I enjoyed the poetry....but....it's one of those books where everything was good, but nothing truly jumped me by surprise and stayed with me. I assume some of the poems will do that for somebody, but this was a one-time read that I enjoyed for the most part, but probably won't go back to at any point. ( )
  whitewavedarling | Jun 5, 2007 |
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Author nameRoleType of authorWork?Status
COLLINS, BillyEditorprimary authorall editionsconfirmed
Lehman, DavidEditormain authorall editionsconfirmed
Rosser, J. AllynContributormain authorall editionsconfirmed
Addonizio, KimContributorsecondary authorall editionsconfirmed
Allen, DickContributorsecondary authorall editionsconfirmed
Arnold, CraigContributorsecondary authorall editionsconfirmed
Ashbery, JohnContributorsecondary authorall editionsconfirmed
Ball, JesseContributorsecondary authorall editionsconfirmed
Benjamin, KristaContributorsecondary authorall editionsconfirmed
Bernstein, IlyaContributorsecondary authorall editionsconfirmed
Brewer, GaylordContributorsecondary authorall editionsconfirmed
Christopher, TomContributorsecondary authorall editionsconfirmed
Cronk, LauraContributorsecondary authorall editionsconfirmed
Dennis, CarlContributorsecondary authorall editionsconfirmed
Dobyns, StephenContributorsecondary authorall editionsconfirmed
Duhamel, DeniseContributorsecondary authorall editionsconfirmed
Dunn, StephenContributorsecondary authorall editionsconfirmed
Fennelly, Beth AnnContributorsecondary authorall editionsconfirmed
Gannon, MeganContributorsecondary authorall editionsconfirmed
Gerstler, AmyContributorsecondary authorall editionsconfirmed
Gorham, SarahContributorsecondary authorall editionsconfirmed
Green, GeorgeContributorsecondary authorall editionsconfirmed
Greger, DeboraContributorsecondary authorall editionsconfirmed
Grennan, EamonContributorsecondary authorall editionsconfirmed
Gutstein, DanContributorsecondary authorall editionsconfirmed
Gwynn, RSContributorsecondary authorall editionsconfirmed
Hadas, RachelContributorsecondary authorall editionsconfirmed
Halliday, MarkContributorsecondary authorall editionsconfirmed
Harrison, JimContributorsecondary authorall editionsconfirmed
Hass, RobertContributorsecondary authorall editionsconfirmed
Hawkey, ChristianContributorsecondary authorall editionsconfirmed
Hayes, TerranceContributorsecondary authorall editionsconfirmed
Hicok, BobContributorsecondary authorall editionsconfirmed
Kapovich, KatiaContributorsecondary authorall editionsconfirmed
Kasischke, LauraContributorsecondary authorall editionsconfirmed
Katz, JoyContributorsecondary authorall editionsconfirmed
Kirby, DavidContributorsecondary authorall editionsconfirmed
Knox, Jennifer L.Contributorsecondary authorall editionsconfirmed
Koertge, RonCover artistsecondary authorall editionsconfirmed
Koethe, JohnContributorsecondary authorall editionsconfirmed
Kraushaar, MarkContributorsecondary authorall editionsconfirmed
Larios, JulieContributorsecondary authorall editionsconfirmed
Laux, DorianneContributorsecondary authorall editionsconfirmed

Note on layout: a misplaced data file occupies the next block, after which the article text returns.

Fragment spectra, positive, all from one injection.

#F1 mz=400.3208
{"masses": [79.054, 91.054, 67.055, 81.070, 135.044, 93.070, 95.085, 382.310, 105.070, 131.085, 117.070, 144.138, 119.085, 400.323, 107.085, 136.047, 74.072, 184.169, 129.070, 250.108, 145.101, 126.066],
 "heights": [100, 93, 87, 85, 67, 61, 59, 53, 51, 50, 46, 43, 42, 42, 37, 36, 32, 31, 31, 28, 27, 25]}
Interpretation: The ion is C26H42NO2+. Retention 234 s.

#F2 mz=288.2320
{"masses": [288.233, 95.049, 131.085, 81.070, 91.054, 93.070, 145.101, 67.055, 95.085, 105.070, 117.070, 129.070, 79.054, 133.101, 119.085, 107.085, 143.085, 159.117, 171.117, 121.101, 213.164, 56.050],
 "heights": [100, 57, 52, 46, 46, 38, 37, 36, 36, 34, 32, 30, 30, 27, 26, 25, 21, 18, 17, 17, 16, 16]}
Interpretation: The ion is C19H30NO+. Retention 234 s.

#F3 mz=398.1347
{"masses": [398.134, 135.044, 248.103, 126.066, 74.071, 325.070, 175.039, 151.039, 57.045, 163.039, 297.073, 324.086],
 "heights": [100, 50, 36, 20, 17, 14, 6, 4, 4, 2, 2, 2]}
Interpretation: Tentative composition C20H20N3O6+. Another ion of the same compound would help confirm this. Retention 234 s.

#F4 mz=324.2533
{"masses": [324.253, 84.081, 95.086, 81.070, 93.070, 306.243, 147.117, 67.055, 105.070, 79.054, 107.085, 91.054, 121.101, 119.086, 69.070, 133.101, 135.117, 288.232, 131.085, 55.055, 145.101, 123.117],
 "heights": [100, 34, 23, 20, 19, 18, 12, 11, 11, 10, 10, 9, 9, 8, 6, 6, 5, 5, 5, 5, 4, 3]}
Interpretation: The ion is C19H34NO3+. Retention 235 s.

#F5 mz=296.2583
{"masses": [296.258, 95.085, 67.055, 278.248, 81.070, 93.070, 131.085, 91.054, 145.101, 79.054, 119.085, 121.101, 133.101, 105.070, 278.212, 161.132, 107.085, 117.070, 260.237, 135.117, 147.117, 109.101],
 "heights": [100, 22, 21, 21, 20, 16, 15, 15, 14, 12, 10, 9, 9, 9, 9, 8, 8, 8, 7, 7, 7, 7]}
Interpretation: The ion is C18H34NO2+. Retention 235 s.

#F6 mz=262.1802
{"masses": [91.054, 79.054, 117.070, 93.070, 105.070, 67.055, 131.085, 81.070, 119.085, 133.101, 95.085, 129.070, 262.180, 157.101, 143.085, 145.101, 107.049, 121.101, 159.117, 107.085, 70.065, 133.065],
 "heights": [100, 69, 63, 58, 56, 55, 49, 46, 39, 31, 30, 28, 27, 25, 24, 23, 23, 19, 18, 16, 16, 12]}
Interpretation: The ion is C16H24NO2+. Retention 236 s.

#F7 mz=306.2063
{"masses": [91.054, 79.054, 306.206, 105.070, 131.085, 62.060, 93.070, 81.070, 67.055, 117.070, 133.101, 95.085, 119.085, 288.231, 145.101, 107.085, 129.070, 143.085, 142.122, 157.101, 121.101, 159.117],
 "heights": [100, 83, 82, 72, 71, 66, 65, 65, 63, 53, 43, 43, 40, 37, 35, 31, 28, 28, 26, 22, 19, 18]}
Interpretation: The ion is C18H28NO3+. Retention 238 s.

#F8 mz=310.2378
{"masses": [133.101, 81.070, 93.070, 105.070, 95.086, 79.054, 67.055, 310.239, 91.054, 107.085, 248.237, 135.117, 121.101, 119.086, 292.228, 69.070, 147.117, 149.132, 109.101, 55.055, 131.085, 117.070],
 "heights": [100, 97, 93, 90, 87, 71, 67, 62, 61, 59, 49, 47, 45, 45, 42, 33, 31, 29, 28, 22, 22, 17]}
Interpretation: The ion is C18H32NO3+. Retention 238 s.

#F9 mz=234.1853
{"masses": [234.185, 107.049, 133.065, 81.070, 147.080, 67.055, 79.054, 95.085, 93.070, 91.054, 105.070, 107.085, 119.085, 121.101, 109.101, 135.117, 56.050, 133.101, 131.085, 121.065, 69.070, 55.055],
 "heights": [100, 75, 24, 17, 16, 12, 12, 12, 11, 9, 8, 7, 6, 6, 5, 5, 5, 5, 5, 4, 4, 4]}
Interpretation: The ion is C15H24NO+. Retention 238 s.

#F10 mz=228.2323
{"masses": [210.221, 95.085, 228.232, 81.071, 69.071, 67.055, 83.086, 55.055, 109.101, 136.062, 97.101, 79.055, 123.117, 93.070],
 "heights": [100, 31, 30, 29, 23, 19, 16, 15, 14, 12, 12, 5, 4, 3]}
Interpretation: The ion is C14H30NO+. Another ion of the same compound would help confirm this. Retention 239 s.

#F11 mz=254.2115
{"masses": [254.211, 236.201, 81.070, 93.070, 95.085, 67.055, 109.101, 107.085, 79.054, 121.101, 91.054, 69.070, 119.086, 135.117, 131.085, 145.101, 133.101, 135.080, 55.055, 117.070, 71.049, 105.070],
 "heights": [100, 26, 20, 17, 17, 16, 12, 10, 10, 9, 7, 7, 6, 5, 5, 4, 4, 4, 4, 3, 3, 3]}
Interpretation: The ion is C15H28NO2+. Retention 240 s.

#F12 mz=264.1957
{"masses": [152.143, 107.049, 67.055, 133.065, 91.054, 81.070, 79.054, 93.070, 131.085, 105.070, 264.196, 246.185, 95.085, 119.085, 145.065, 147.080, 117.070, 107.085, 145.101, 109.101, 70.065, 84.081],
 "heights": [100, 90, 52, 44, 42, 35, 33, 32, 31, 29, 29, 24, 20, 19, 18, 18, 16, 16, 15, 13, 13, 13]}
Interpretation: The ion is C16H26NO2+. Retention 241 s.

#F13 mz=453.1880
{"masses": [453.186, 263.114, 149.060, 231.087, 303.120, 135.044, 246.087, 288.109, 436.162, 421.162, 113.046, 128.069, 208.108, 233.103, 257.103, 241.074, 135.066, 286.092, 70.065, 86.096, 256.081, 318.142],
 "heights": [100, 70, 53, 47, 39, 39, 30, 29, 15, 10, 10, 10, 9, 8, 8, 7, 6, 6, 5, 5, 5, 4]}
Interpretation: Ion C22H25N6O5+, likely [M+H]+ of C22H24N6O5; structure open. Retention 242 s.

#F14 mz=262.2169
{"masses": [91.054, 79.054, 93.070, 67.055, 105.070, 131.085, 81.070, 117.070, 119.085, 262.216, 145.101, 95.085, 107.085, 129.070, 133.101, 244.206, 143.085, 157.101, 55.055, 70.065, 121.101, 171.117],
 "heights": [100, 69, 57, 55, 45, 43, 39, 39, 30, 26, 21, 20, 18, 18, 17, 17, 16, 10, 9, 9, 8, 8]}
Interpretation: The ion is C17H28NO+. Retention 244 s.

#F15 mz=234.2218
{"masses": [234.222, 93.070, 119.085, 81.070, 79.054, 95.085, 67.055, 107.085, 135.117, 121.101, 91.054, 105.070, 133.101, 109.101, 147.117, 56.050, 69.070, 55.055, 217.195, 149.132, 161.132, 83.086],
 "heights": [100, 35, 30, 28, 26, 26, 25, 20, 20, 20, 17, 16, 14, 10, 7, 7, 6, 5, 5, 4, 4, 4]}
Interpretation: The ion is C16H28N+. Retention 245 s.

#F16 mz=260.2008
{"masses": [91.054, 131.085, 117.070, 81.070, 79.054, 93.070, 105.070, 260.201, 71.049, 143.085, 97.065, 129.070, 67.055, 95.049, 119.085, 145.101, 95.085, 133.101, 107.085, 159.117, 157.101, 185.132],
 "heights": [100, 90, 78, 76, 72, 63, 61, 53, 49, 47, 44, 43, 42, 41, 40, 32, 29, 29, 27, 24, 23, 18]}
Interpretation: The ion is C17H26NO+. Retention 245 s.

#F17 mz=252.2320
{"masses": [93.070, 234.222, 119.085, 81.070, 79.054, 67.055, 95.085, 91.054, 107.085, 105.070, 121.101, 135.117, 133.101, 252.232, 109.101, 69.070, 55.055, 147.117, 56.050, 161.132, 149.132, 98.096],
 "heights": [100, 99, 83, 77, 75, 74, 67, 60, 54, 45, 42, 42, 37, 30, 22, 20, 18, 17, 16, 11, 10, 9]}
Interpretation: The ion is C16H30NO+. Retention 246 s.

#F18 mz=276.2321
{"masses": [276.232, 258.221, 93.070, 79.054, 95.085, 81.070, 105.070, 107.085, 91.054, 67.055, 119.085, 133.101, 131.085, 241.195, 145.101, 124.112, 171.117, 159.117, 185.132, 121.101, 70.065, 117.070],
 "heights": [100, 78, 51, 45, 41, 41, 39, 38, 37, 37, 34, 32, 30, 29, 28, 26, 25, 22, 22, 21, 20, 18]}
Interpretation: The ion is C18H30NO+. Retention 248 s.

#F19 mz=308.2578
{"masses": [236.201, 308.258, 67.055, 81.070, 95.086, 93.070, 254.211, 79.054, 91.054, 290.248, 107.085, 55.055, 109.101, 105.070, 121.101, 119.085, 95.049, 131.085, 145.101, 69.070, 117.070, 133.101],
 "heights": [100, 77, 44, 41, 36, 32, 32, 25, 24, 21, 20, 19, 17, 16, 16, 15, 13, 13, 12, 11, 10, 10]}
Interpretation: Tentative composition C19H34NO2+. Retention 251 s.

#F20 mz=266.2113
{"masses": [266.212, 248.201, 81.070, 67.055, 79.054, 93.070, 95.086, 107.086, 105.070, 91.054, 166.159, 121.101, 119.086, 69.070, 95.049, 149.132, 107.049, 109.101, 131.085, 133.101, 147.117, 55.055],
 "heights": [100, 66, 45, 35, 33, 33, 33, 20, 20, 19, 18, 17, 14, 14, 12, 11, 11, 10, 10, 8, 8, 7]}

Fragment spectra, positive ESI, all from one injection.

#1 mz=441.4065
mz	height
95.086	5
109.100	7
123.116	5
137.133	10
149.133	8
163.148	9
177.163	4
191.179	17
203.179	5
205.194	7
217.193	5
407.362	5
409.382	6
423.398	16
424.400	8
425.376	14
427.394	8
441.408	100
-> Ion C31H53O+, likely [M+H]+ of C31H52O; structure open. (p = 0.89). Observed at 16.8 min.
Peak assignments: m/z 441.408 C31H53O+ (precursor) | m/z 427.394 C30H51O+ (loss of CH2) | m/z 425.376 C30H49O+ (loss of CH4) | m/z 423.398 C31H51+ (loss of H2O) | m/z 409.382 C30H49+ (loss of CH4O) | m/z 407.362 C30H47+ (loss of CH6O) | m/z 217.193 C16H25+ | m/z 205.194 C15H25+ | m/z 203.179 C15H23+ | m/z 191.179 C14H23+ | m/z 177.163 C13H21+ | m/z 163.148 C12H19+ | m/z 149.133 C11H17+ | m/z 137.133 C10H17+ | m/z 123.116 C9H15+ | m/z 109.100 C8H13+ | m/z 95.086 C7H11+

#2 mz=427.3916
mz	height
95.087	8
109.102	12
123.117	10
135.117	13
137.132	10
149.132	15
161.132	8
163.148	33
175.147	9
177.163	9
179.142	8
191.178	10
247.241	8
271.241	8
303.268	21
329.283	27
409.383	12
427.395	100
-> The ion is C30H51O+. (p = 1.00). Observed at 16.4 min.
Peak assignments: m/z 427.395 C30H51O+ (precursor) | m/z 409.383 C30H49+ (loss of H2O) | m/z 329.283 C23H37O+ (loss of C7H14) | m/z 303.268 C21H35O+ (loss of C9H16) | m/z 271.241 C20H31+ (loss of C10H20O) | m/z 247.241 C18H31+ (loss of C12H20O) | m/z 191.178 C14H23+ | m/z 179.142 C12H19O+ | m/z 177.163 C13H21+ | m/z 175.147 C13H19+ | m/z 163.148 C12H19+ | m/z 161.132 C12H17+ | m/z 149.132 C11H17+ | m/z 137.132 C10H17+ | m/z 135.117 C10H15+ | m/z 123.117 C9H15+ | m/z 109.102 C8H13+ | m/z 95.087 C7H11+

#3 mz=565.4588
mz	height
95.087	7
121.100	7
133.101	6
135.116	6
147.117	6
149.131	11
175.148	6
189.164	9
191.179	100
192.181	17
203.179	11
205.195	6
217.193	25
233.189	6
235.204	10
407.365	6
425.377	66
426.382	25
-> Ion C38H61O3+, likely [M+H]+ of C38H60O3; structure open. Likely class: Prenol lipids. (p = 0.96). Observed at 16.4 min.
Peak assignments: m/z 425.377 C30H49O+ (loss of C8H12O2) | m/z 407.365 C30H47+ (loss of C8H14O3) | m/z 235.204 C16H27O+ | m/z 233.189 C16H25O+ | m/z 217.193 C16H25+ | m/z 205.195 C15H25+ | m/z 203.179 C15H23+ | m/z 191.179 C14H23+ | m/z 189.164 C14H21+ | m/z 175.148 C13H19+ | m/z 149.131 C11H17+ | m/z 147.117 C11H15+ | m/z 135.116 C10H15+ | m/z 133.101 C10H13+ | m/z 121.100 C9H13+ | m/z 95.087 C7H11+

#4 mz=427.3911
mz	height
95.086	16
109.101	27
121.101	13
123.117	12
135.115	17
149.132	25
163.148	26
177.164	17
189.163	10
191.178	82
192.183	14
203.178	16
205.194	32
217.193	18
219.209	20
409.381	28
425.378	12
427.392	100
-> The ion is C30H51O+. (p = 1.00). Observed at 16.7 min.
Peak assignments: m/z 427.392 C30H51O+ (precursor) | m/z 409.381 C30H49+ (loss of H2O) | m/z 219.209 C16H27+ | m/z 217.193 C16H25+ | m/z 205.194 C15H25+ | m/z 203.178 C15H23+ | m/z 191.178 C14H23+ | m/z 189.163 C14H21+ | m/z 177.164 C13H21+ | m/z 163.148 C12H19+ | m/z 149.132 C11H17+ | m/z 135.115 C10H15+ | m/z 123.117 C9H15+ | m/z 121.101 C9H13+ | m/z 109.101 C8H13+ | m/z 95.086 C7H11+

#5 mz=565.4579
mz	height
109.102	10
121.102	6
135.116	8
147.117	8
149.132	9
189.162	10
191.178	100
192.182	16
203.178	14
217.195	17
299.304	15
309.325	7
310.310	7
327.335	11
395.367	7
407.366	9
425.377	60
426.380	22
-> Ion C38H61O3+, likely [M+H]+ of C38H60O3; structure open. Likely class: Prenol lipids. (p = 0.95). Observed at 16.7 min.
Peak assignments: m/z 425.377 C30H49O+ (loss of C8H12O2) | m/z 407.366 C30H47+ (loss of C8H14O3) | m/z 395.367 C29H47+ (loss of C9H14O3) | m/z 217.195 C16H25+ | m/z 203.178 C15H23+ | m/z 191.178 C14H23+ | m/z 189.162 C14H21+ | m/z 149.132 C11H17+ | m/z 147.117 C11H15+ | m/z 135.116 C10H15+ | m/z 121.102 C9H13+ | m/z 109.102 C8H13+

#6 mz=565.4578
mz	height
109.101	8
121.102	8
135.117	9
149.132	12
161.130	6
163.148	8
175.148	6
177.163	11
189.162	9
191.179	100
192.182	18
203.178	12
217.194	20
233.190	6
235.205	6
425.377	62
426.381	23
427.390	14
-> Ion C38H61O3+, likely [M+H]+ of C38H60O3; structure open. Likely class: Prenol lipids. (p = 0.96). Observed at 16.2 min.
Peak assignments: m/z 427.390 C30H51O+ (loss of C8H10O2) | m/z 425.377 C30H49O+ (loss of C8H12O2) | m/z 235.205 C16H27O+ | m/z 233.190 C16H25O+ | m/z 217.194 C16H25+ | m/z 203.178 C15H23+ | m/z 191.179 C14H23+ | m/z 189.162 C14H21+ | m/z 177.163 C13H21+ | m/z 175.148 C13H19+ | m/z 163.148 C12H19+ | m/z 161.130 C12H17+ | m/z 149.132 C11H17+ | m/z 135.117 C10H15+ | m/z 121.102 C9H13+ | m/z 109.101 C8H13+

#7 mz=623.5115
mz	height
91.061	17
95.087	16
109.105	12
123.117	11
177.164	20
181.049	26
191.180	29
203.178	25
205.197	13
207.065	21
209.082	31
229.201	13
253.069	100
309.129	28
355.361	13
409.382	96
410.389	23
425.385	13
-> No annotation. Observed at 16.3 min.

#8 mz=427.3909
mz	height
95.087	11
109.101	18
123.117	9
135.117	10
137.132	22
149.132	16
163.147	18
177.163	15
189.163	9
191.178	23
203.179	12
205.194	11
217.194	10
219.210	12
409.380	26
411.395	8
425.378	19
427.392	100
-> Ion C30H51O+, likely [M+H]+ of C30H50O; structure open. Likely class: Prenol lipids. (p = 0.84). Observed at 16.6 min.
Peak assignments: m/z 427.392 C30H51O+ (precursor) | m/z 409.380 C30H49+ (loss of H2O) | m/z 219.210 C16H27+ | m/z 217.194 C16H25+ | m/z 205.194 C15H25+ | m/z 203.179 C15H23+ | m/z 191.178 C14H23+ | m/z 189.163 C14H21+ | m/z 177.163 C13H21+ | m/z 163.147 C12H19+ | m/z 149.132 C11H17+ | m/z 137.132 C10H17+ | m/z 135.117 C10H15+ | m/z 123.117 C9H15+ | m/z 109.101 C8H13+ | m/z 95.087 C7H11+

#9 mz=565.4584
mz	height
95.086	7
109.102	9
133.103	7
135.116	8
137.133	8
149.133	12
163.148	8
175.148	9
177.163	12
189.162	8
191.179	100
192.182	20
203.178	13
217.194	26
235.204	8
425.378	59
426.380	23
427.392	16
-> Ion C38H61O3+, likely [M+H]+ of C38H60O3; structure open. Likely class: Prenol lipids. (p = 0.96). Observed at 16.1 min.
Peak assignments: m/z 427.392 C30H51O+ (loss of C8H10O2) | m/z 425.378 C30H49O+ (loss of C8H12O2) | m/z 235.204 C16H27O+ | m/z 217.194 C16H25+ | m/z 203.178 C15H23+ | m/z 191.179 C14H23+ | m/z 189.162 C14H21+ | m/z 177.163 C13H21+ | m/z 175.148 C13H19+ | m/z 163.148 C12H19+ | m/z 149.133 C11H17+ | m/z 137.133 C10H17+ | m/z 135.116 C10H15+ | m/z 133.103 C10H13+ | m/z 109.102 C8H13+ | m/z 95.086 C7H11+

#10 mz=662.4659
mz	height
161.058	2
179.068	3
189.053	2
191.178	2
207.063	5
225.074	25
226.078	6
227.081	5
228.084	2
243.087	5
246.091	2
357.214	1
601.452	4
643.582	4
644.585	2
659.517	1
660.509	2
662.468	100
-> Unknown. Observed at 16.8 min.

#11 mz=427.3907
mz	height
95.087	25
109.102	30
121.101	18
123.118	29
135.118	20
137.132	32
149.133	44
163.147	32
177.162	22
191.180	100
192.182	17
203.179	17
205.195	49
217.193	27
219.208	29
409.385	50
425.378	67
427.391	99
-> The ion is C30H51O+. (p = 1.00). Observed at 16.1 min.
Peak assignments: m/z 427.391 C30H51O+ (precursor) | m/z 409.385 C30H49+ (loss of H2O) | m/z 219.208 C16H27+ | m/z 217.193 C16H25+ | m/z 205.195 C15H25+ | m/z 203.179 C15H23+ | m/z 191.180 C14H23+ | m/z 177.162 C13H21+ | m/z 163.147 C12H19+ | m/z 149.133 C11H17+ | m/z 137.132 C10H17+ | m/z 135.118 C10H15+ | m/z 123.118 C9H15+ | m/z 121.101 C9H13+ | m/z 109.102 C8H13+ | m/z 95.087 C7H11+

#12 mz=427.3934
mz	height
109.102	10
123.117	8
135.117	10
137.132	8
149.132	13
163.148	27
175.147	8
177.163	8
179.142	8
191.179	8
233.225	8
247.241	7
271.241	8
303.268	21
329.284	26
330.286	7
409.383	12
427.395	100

Livingston, RebContributorsecondary authorall editionsconfirmed
Lux, ThomasContributorsecondary authorall editionsconfirmed
Muldoon, PaulContributorsecondary authorall editionsconfirmed
Nelson, MarilynContributorsecondary authorall editionsconfirmed
Newman, RichardContributorsecondary authorall editionsconfirmed
Oliver, MaryContributorsecondary authorall editionsconfirmed
Pafunda, DanielleContributorsecondary authorall editionsconfirmed
Pawlak, MarkContributorsecondary authorall editionsconfirmed
Phi, BaoContributorsecondary authorall editionsconfirmed
Platt, DonaldContributorsecondary authorall editionsconfirmed
Raab, LawrenceContributorsecondary authorall editionsconfirmed
Retallack, BetsyContributorsecondary authorall editionsconfirmed
Rosenberg, LizContributorsecondary authorall editionsconfirmed
Ryan, KayContributorsecondary authorall editionsconfirmed
Salter, Mary JoContributorsecondary authorall editionsconfirmed
Seshadri, VijayContributorsecondary authorall editionsconfirmed
Shapiro, AlanContributorsecondary authorall editionsconfirmed
Simic, CharlesContributorsecondary authorall editionsconfirmed
Stern, GeraldContributorsecondary authorall editionsconfirmed
Tate, JamesContributorsecondary authorall editionsconfirmed
Thompson, Sue EllenContributorsecondary authorall editionsconfirmed
Towle, TonyContributorsecondary authorall editionsconfirmed
Townsend, AlisonContributorsecondary authorall editionsconfirmed
Violi, PaulContributorsecondary authorall editionsconfirmed
Voigt, Ellen BryantContributorsecondary authorall editionsconfirmed
Wagoner, DavidContributorsecondary authorall editionsconfirmed
Webb, Charles HarperContributorsecondary authorall editionsconfirmed
Williams, CKContributorsecondary authorall editionsconfirmed
Winch, TerenceContributorsecondary authorall editionsconfirmed
Wood, SusanContributorsecondary authorall editionsconfirmed
Wright, FranzContributorsecondary authorall editionsconfirmed
Wrigley, RobertContributorsecondary authorall editionsconfirmed
Yezzi, DavidContributorsecondary authorall editionsconfirmed
Young, DeanContributorsecondary authorall editionsconfirmed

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Contains seventy-five poems by American poets, selected by the editor as the best of 2005, and includes a brief profile of each featured poet.